In an older post, I described a near-miss I had at a faith-healing service a few years ago. While many might assume an experience like that is just a fluke, being approached by those who fancy themselves to have healing hands is commonplace for me.
In fact, many such hands have been laid on me. Many earnest prayers and supplications have been offered on my behalf. Many concerned glances have been cast my way. I have been approached [and often ‘prayed over’] in churches, in college dorms, passing through downtown, in cafes and in parking lots; most often by complete strangers. To put it another way, many well-meaning, kind people have spent a lot of their time making things kind of awkward for me.
Late Wednesday night, a trio from a well-known religious organization here in town approached me, asking if they could pray for my healing. I conceded that, yes, they’d be welcome to pray for my much-needed spiritual healing. But I pretty much stopped there.
This sparked a 20 minute dialogue about healing, complete with an emphatic “I just don’t agree with that” from the young man who said he had the gift. I don’t think I have made another person that uncomfortable in a long time.
To sum it up, they were baffled. I don’t want to be healed? What gives? I am-after all-a Christian who believes God can do anything He chooses. I believe He can give us “life, and abundantly so” (John 10:10). So, why not ask Him if He can throw in a patched-up brain and a working set of legs?
I’ll tell you why not.
The problem I have with faith-healing is not the faith. I have been given that gift, by Grace and the example of others.
The problem I have with faith-healing is not the healing. I certainly believe healing and other ‘big’ miracles are possible. Scripture, and stories from the lives of the Saints, have many examples of people seeking-and receiving-relief from their intense sufferings through Jesus.
Of course, these people sought and called out to Jesus in despair, identifying and owning a need for healing. Jesus not only had the compassion and the ability to heal them, but the respect for their free will and their dignity to ask them “Do you want to get well?” (John 5:6)
I would appreciate being asked the same question when it comes to my own circumstances. [Before I emphatically answer “No, thank you.”]
The first [most selfish] reason I decline prayers for physical healing is that I like my life the way it is , and would not want my circumstances to be drastically altered [other than with a job and a place of my own; in that area I admit, I remain discontent]. Without having a disability, it is very unlikely that I would have the friends I have, the passions I have, the same quirky sense of social awareness, or my startling and dark sense of humor; all of which I am deeply grateful for.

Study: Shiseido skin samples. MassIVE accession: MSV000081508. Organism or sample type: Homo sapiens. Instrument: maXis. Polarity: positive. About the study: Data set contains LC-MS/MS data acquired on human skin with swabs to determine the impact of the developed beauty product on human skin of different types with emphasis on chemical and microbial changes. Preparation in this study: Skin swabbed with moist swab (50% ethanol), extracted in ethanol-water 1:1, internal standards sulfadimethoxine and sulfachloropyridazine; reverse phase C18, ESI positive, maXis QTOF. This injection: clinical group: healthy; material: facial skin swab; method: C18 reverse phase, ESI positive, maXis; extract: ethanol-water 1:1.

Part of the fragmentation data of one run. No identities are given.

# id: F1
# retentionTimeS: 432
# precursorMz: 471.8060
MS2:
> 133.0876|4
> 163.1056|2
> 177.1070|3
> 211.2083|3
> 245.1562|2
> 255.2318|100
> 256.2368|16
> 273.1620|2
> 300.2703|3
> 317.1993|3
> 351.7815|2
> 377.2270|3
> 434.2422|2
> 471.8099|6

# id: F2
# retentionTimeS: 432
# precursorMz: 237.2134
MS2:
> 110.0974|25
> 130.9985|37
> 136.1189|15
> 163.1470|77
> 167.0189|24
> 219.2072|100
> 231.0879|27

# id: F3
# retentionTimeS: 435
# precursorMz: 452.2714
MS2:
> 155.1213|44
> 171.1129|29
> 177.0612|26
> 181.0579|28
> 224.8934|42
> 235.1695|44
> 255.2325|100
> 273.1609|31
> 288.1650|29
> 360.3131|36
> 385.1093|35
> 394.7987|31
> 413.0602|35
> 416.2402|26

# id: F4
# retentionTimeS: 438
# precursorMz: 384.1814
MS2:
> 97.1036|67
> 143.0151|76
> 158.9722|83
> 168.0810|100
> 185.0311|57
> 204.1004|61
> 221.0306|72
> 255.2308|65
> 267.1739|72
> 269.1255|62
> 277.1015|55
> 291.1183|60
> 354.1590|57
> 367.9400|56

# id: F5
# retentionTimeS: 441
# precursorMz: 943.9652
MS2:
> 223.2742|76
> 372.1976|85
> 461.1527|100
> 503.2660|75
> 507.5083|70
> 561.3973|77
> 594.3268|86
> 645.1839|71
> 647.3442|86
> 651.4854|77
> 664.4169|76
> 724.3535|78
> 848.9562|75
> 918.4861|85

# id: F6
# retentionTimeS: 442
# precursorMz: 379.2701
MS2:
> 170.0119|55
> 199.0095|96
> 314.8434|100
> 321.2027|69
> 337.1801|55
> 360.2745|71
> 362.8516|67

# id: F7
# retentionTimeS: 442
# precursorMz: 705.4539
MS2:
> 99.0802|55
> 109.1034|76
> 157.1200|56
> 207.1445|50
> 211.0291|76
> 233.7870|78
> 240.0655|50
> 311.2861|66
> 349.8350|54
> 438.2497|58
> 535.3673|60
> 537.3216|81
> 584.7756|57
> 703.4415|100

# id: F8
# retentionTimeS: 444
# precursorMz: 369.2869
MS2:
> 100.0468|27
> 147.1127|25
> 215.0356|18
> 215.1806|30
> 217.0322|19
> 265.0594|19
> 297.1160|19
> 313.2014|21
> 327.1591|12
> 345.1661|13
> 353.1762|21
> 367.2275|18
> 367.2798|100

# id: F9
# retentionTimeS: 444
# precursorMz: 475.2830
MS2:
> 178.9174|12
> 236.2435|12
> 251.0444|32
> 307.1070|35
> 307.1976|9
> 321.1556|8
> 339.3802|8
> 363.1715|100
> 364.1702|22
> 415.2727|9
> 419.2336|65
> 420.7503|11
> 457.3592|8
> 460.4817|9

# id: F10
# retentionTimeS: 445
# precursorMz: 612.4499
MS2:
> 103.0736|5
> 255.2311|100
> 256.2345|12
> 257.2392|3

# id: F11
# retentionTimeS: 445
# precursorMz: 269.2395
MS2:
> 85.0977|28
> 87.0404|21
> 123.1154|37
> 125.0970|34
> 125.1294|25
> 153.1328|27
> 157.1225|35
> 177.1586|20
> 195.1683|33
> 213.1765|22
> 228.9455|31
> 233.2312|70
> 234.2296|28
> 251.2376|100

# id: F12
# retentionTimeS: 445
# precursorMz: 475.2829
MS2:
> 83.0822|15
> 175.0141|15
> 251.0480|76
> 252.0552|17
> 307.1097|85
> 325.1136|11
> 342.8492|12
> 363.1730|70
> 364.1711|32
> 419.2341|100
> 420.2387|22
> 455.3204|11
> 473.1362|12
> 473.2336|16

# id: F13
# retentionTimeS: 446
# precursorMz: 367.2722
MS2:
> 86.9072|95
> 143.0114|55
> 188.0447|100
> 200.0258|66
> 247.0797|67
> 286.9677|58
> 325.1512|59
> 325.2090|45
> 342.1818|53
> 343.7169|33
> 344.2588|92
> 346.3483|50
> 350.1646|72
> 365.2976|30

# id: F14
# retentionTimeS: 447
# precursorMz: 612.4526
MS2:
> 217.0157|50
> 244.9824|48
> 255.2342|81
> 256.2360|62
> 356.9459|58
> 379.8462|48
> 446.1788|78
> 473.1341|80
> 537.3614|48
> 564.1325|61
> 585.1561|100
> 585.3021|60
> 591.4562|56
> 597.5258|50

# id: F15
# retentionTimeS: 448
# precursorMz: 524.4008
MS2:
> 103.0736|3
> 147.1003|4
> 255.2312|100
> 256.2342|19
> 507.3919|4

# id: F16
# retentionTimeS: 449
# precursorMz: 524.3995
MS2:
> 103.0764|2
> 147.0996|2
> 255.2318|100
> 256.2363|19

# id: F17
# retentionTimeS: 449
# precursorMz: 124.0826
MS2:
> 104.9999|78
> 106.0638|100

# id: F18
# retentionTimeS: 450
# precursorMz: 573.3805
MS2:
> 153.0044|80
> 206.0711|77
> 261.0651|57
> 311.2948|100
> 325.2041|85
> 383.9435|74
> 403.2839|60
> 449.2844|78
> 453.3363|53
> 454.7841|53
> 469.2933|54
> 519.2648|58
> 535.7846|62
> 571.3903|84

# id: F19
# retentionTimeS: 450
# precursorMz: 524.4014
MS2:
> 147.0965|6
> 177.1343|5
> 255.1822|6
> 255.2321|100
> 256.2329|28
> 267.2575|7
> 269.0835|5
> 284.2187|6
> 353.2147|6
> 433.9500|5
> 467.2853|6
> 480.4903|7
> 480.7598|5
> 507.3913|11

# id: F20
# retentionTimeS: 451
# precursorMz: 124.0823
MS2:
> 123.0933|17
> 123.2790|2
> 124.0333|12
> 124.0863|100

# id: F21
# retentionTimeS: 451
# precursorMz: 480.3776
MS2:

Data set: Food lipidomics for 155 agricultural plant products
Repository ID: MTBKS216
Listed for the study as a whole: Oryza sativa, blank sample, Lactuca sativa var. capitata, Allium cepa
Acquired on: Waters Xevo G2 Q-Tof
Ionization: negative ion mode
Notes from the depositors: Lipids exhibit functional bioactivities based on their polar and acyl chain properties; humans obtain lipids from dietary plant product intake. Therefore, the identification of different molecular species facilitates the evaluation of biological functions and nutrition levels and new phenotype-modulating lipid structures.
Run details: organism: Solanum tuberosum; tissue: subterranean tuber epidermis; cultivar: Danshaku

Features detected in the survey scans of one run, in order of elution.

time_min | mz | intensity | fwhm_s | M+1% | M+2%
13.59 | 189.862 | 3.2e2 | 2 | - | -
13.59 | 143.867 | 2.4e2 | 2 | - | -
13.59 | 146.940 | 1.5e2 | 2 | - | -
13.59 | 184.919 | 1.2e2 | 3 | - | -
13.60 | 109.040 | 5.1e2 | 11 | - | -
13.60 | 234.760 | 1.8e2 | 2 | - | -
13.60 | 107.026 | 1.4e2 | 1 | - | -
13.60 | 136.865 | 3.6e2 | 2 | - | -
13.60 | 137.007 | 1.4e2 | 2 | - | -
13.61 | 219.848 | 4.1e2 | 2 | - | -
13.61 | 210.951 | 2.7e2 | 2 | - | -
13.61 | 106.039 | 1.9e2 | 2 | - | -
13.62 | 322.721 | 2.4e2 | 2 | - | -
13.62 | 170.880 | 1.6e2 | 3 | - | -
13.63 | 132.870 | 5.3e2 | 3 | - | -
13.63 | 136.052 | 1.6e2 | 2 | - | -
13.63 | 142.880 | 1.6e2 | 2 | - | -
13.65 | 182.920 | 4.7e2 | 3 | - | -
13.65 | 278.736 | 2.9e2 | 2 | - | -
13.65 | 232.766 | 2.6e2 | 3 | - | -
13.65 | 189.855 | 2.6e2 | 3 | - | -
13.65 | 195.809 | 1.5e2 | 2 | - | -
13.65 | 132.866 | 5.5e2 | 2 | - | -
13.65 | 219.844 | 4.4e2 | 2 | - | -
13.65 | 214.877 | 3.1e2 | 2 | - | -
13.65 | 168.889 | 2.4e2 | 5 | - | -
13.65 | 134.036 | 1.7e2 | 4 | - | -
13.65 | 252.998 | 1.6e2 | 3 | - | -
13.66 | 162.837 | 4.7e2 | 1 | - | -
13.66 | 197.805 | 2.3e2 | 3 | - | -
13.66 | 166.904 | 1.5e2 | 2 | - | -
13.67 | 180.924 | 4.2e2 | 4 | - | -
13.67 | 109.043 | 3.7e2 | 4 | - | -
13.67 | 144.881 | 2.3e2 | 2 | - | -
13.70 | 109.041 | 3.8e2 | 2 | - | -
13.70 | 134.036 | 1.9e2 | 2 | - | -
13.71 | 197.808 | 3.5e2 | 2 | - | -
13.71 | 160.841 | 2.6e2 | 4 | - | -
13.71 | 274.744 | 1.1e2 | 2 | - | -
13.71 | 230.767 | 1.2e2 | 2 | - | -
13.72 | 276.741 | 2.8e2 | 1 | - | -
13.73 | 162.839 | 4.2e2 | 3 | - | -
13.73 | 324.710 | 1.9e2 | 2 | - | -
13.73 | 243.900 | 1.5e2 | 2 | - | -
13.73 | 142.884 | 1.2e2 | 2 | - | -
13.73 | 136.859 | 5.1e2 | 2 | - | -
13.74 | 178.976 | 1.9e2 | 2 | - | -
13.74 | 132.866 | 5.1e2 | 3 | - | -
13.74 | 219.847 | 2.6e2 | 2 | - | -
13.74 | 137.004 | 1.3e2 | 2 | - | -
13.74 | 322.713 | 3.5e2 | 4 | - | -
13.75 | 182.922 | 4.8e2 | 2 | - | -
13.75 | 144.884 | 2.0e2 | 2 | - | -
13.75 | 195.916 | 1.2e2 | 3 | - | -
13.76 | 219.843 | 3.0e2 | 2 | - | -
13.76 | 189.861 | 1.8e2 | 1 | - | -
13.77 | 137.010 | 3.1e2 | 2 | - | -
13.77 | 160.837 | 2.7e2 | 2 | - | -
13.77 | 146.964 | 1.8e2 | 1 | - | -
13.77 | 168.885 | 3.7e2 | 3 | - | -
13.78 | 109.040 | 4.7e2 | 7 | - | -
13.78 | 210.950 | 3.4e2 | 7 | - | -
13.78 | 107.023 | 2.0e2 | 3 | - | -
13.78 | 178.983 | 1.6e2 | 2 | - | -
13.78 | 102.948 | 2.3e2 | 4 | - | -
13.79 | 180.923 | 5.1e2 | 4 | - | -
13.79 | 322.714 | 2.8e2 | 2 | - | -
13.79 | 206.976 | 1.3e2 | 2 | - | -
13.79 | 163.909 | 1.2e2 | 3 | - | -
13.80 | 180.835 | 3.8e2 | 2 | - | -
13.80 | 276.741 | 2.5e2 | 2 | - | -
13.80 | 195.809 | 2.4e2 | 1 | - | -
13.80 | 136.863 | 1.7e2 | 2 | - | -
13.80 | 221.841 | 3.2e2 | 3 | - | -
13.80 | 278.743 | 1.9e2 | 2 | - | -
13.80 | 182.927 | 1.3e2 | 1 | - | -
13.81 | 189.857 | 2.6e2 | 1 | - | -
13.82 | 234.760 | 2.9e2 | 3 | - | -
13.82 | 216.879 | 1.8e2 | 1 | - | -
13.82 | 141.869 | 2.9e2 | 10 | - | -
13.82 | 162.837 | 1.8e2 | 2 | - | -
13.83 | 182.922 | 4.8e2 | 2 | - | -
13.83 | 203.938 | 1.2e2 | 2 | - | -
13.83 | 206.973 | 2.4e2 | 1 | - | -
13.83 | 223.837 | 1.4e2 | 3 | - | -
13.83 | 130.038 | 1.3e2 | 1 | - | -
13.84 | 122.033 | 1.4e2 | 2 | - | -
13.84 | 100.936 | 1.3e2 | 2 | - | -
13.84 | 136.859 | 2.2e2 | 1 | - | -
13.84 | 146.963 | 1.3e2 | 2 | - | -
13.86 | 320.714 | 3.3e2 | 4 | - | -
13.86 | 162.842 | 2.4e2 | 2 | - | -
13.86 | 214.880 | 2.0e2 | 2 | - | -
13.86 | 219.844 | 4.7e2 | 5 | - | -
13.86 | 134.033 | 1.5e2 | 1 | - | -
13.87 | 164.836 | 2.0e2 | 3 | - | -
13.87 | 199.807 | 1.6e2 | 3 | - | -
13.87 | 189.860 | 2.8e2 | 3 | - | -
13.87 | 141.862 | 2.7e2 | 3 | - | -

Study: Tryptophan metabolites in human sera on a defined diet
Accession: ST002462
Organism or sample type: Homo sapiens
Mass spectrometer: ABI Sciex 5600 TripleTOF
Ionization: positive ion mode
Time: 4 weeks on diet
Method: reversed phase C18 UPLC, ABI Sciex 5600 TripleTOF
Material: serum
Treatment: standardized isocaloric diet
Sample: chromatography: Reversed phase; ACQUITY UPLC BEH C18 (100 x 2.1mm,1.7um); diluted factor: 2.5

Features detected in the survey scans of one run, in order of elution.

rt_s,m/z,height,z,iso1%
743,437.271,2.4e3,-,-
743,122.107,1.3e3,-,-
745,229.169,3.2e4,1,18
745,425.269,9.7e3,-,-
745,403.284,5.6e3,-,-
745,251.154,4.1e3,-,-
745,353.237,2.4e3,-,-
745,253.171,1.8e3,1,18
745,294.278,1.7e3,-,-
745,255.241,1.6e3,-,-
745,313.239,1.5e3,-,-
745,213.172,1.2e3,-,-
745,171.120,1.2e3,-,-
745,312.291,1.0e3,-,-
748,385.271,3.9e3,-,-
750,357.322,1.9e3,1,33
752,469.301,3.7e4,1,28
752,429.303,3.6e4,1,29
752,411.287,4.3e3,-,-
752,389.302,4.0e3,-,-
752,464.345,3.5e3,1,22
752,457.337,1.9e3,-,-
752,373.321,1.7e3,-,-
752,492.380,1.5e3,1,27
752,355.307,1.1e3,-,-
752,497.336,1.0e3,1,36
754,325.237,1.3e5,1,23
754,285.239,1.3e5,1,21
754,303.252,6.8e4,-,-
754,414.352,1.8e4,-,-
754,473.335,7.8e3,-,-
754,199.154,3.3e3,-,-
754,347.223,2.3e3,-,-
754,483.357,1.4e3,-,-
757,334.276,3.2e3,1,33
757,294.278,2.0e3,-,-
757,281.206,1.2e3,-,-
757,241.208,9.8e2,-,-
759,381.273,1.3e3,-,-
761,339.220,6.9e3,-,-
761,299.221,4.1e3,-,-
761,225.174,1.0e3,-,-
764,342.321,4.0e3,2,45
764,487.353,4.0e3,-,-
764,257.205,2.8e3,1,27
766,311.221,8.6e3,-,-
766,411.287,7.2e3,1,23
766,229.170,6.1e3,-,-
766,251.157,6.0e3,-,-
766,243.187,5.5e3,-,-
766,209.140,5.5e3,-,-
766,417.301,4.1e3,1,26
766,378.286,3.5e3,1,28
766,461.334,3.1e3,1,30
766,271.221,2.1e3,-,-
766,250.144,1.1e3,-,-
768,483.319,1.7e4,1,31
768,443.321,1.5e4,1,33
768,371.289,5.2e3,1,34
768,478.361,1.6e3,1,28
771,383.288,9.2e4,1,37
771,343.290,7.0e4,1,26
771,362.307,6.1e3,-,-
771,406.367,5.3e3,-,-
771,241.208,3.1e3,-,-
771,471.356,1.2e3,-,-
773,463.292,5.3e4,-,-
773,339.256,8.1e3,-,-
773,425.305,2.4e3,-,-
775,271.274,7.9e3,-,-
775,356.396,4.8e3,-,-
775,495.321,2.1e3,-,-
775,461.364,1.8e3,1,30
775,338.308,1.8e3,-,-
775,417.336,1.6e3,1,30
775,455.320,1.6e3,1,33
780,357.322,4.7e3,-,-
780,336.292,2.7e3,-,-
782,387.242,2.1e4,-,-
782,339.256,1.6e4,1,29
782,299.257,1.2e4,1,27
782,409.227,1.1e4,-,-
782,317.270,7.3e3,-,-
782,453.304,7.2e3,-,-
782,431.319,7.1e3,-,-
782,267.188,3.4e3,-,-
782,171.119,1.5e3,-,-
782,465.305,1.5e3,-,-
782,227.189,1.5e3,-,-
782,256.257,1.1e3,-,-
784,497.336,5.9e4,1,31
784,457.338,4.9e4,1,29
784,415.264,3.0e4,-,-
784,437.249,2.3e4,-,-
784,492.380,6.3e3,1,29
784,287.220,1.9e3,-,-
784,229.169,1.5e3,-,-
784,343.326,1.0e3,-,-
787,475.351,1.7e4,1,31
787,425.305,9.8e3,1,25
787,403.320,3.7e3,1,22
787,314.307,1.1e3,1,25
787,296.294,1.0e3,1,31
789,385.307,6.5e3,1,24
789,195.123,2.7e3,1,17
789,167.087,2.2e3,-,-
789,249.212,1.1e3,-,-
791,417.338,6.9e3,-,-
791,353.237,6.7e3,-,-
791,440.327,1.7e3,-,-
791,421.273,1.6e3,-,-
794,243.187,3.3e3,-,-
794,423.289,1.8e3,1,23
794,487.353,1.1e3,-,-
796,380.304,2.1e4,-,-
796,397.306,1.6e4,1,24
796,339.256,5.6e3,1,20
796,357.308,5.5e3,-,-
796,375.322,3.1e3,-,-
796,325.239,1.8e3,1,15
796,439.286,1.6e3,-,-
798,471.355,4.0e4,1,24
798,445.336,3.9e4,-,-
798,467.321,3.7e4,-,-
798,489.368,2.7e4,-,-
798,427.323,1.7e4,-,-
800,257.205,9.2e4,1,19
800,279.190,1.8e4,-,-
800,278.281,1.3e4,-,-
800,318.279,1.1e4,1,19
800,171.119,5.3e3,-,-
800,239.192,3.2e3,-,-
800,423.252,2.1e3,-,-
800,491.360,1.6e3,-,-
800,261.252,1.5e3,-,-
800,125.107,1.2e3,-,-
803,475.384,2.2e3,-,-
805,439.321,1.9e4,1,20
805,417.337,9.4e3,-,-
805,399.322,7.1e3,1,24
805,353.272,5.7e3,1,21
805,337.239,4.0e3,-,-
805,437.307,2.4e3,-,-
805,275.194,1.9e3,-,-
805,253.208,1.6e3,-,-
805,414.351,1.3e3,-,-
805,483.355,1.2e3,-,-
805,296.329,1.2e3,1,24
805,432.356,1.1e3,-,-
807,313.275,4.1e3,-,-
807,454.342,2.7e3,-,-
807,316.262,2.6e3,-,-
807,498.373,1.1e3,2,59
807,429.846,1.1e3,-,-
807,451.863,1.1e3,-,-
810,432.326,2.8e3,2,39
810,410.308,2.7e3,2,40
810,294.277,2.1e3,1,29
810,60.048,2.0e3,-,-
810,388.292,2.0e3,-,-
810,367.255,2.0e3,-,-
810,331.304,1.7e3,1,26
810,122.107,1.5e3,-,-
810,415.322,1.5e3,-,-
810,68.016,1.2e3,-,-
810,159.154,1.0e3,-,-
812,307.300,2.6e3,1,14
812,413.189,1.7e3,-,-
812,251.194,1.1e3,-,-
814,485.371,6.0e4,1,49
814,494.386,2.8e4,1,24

I would not look how I look, say the things I say, or think how I think. I would draw different conclusions about challenges. I would learn different lessons. I would have completely different talents, weaknesses, and strengths. I would not be who I am. I am not being some kind of martyr. I just enjoy things the way they are.
And even if I was physically healed: who’s to say I would continue to rely on God and others in the way that my circumstances teach me? Remember the healing of the 10 lepers? Only one returned to thank Jesus for changing his life. Who’s to say that I would remember to lean on God, if I was delivered from my physical and emotional distresses? Not to mention to suffer is to truly live a Christian life. We all have crosses to bear. We all have thorns in our flesh. Some you can see, some you can’t.
Honestly, I find the whole insistence that I be physically healed bizarre. It seems to completely disregard both my spiritual needs and my strengths. Or worse, it equates how I am doing on the inside with how I am doing on the outside. This is completely illogical and dangerous for how we relate to one another. If everyone was treated this way, many of my friends with typical bodies and appearances would never be prayed for, and might never be healed or delivered from suffering. God forbid.
So, consider this my Public Service Announcement. There is a healing I need. [It’s the same kind we all need]. I need the kind that comes with forgiveness, with peace, and with Communion with God. I need the healing that can be experienced in the love of a friend, or the beauty of Creation. And, that we might all receive this healing, I humbly ask for and offer prayers.
The rest of it, I can do without.